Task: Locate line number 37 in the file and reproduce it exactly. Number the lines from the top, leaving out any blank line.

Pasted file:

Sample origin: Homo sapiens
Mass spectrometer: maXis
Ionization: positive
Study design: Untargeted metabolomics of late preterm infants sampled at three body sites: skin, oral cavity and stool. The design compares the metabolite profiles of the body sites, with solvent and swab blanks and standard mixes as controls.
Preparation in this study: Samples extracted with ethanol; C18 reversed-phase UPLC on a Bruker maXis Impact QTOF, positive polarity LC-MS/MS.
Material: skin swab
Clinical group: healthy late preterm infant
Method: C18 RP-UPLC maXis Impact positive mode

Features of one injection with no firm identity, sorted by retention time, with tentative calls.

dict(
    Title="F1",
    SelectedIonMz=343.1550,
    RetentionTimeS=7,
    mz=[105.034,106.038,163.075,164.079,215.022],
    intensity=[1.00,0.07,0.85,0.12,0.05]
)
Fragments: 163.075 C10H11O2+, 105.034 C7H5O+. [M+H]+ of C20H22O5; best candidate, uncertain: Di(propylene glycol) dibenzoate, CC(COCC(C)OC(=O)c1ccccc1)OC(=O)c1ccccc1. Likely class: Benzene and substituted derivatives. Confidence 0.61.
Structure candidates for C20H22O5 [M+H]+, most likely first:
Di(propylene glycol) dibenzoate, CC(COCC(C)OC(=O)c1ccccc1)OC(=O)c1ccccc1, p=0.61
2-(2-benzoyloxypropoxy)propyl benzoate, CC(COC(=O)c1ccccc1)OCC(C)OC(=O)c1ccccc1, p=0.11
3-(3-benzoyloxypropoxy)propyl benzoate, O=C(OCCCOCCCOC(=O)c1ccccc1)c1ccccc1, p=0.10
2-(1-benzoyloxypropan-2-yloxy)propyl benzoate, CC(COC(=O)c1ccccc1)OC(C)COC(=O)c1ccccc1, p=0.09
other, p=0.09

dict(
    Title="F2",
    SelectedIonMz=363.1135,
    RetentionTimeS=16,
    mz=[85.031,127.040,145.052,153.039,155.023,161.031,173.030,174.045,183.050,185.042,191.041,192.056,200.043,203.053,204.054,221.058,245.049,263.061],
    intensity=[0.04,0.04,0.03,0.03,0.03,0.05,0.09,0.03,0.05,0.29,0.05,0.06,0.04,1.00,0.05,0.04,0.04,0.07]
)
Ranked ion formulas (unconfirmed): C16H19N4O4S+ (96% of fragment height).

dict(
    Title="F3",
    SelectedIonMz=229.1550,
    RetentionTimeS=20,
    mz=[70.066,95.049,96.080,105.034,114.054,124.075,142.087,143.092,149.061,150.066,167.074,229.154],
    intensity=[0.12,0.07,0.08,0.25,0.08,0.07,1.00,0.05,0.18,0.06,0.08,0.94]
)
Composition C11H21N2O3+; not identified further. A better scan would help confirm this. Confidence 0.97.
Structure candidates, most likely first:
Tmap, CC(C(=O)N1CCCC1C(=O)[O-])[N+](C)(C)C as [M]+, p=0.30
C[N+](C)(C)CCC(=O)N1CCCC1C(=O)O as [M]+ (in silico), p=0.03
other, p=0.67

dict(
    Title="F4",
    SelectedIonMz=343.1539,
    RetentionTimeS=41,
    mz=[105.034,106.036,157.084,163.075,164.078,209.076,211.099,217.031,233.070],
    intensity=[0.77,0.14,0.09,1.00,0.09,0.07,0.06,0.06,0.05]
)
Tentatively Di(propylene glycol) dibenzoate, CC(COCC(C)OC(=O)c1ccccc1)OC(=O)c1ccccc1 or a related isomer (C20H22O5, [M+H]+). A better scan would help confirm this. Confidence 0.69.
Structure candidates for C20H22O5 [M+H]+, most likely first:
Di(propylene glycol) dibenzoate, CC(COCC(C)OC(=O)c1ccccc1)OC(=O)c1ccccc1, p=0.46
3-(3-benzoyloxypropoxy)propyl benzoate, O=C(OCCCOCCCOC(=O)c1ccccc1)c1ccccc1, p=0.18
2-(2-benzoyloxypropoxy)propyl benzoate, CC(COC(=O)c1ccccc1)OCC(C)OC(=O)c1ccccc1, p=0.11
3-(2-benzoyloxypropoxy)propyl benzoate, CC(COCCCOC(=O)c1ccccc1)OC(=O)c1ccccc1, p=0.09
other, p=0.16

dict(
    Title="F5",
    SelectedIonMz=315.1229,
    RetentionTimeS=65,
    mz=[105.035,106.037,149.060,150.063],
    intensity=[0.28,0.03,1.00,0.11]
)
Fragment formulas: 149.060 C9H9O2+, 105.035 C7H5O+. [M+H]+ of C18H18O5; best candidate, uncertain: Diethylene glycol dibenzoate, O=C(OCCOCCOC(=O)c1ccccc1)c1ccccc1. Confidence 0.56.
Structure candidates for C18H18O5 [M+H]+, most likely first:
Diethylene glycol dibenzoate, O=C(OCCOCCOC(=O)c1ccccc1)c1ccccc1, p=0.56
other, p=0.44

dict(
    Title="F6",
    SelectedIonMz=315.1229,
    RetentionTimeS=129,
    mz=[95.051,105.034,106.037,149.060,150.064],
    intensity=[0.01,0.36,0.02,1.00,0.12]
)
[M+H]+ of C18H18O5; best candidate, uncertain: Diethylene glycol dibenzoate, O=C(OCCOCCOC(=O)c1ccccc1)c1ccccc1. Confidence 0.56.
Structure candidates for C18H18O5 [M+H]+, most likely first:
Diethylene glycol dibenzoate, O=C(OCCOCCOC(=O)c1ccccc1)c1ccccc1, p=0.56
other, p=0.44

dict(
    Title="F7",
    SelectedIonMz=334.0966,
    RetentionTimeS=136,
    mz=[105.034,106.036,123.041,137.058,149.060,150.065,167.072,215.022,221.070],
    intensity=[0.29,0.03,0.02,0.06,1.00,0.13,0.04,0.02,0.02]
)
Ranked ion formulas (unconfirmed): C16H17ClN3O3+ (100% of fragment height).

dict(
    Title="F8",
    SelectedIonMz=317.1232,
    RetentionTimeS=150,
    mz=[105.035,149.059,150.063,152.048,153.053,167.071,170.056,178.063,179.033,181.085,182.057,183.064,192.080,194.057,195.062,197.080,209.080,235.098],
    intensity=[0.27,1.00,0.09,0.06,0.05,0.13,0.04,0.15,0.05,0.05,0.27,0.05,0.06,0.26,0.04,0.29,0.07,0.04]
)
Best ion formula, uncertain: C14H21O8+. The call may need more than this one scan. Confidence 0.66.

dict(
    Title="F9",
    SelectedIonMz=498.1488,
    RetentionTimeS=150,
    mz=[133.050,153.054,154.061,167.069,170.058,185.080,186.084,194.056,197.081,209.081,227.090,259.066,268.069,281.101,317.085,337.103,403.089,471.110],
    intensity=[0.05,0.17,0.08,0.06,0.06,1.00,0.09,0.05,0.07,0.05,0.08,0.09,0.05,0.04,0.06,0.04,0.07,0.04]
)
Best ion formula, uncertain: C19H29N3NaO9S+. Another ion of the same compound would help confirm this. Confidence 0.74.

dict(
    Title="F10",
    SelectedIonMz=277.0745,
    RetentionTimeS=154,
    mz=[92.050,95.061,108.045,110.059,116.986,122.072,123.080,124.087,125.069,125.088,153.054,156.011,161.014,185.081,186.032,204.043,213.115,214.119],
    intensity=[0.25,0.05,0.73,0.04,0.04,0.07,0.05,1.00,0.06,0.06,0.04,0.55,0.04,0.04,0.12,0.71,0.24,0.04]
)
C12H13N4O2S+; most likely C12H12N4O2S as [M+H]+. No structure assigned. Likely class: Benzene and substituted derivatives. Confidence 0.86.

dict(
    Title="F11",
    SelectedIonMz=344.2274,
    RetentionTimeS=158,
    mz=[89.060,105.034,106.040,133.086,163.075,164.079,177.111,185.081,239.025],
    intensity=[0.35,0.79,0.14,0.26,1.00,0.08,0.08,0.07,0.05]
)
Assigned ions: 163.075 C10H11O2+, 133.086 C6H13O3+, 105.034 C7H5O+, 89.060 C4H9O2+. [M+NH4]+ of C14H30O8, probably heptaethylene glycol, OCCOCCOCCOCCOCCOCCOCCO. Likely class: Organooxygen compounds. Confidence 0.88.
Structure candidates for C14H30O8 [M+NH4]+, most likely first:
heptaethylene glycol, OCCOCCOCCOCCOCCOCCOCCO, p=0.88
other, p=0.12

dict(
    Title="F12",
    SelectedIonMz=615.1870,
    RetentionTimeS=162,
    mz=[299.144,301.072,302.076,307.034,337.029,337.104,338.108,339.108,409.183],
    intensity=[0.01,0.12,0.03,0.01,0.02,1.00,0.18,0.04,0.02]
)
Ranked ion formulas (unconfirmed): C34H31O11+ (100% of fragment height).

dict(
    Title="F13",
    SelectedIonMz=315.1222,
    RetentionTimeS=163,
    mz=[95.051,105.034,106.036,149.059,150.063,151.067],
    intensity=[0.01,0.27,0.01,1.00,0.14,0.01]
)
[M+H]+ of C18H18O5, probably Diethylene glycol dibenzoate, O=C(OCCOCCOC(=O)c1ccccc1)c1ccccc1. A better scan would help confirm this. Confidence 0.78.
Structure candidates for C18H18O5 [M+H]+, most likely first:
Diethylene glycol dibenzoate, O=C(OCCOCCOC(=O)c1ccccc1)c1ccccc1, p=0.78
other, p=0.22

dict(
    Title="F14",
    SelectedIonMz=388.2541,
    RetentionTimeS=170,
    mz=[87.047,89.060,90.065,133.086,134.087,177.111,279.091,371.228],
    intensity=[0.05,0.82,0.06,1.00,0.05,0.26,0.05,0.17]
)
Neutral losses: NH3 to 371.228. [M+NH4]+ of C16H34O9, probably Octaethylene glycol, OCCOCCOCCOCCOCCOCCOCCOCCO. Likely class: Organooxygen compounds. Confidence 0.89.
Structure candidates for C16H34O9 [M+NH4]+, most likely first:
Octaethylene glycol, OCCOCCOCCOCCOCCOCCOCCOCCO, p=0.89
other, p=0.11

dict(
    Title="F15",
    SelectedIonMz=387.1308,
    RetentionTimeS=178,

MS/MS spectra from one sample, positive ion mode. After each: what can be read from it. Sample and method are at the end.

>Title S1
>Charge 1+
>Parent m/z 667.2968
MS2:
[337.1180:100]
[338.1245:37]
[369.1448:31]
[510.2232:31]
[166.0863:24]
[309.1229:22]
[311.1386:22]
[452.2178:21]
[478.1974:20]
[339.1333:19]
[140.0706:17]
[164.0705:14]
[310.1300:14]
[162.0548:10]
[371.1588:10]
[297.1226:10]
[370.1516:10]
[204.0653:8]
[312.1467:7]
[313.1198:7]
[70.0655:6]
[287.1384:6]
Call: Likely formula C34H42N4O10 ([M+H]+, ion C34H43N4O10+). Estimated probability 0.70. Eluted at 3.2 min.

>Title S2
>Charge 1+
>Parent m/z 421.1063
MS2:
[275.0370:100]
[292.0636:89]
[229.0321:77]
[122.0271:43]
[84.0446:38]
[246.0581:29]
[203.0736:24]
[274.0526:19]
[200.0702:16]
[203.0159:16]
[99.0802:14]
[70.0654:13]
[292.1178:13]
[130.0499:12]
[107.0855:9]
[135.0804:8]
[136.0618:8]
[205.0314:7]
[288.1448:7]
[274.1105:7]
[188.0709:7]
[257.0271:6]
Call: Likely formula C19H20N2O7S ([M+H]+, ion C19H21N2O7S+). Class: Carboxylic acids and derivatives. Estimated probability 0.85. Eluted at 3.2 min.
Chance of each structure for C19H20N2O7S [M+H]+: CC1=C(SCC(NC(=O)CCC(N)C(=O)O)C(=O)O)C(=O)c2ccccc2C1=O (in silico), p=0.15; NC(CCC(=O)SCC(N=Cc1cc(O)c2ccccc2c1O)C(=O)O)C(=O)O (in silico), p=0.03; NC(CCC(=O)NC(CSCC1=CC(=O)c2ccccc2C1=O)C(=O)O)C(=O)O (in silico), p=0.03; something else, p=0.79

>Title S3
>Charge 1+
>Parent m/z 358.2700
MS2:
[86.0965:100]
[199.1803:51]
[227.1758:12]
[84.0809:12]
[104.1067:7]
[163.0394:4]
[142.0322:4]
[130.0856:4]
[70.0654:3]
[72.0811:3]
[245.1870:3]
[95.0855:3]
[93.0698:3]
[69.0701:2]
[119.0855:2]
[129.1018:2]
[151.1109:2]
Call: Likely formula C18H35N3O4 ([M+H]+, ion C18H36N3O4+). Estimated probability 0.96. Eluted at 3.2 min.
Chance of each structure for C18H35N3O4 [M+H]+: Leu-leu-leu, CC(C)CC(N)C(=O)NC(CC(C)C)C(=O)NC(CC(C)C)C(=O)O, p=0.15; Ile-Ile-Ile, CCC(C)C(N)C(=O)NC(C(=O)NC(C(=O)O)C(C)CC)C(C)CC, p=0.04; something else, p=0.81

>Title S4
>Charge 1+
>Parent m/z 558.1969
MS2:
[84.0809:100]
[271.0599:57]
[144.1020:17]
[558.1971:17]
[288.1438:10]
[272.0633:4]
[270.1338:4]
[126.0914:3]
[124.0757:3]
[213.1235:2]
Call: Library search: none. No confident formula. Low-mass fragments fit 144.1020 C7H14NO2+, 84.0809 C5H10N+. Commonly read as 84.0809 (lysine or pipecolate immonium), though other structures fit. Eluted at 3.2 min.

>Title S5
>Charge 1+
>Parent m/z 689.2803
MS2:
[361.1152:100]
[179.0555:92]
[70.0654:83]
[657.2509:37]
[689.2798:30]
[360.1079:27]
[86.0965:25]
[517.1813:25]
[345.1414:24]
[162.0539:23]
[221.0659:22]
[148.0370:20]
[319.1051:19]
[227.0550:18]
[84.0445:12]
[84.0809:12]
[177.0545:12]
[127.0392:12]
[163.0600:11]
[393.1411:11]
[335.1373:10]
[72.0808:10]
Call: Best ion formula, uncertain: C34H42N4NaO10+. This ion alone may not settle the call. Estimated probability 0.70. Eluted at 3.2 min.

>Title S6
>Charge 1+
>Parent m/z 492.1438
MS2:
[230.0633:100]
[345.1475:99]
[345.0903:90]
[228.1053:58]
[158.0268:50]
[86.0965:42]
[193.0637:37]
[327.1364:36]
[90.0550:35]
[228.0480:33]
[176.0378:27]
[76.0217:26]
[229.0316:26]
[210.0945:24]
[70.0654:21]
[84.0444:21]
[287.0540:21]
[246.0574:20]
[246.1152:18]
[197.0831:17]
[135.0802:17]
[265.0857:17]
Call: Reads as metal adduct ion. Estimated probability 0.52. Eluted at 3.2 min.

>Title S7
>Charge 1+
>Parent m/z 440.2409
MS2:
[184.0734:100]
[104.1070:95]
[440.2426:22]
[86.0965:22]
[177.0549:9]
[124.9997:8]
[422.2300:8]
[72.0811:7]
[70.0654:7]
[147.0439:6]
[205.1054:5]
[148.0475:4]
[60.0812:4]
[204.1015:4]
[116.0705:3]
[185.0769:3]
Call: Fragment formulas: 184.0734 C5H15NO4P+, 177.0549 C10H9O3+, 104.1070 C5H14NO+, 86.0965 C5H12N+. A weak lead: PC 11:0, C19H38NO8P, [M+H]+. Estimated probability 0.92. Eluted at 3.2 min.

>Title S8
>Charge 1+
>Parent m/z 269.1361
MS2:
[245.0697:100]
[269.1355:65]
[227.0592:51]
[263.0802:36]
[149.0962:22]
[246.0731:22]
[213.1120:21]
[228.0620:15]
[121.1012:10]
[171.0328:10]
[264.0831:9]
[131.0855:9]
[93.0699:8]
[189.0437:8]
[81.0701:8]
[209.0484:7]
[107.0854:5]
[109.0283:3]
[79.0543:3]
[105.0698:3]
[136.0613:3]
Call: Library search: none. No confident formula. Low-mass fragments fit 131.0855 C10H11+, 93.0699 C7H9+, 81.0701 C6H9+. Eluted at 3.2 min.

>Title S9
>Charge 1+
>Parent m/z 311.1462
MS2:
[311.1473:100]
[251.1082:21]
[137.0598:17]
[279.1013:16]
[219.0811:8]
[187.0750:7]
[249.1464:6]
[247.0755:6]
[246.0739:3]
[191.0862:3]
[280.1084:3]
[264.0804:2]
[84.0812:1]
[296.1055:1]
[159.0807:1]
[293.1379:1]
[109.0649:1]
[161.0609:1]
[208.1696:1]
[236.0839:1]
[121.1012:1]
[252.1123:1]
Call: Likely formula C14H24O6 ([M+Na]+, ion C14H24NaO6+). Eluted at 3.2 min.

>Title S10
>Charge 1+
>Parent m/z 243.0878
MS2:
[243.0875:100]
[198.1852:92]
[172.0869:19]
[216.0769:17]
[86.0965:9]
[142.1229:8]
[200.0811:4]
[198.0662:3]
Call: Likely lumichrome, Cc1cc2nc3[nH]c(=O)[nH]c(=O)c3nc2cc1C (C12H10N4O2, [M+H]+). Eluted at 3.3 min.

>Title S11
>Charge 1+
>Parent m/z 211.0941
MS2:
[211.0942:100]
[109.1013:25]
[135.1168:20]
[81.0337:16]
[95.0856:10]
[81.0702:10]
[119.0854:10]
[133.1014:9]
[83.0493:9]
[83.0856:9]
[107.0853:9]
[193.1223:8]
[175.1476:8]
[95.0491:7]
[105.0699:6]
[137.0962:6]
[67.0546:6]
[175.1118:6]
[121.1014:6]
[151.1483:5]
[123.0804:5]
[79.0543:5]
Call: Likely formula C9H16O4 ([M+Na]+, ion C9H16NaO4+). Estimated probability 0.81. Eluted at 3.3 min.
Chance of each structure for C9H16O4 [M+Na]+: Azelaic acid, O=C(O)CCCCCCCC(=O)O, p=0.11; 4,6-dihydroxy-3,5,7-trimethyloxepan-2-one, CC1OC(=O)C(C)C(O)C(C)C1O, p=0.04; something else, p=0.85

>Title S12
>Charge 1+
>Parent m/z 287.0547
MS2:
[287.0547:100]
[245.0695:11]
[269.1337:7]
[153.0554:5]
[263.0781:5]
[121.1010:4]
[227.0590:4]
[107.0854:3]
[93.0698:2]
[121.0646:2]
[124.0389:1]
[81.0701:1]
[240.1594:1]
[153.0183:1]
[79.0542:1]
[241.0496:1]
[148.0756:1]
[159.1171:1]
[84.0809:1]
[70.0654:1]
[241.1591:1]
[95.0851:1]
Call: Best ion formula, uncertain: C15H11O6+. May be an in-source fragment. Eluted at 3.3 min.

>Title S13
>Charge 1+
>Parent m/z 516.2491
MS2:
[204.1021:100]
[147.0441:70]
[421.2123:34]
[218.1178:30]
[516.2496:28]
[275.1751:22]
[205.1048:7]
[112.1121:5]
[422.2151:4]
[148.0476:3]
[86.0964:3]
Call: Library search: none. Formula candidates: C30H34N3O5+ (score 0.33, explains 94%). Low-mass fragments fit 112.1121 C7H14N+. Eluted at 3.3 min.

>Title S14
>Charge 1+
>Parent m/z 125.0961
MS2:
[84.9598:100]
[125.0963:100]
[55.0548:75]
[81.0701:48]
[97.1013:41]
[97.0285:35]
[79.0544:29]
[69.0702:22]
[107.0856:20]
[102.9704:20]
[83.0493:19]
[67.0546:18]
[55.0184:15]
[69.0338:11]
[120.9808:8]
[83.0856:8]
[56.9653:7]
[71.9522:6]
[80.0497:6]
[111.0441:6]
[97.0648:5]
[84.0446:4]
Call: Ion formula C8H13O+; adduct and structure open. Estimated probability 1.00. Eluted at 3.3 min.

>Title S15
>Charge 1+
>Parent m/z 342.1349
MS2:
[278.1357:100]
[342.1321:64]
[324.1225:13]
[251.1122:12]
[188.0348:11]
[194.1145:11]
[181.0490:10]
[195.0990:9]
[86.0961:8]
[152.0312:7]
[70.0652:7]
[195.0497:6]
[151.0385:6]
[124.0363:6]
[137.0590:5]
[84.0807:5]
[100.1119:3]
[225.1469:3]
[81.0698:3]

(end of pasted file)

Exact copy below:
    intensity=[0.12,0.07,0.08,0.25,0.08,0.07,1.00,0.05,0.18,0.06,0.08,0.94]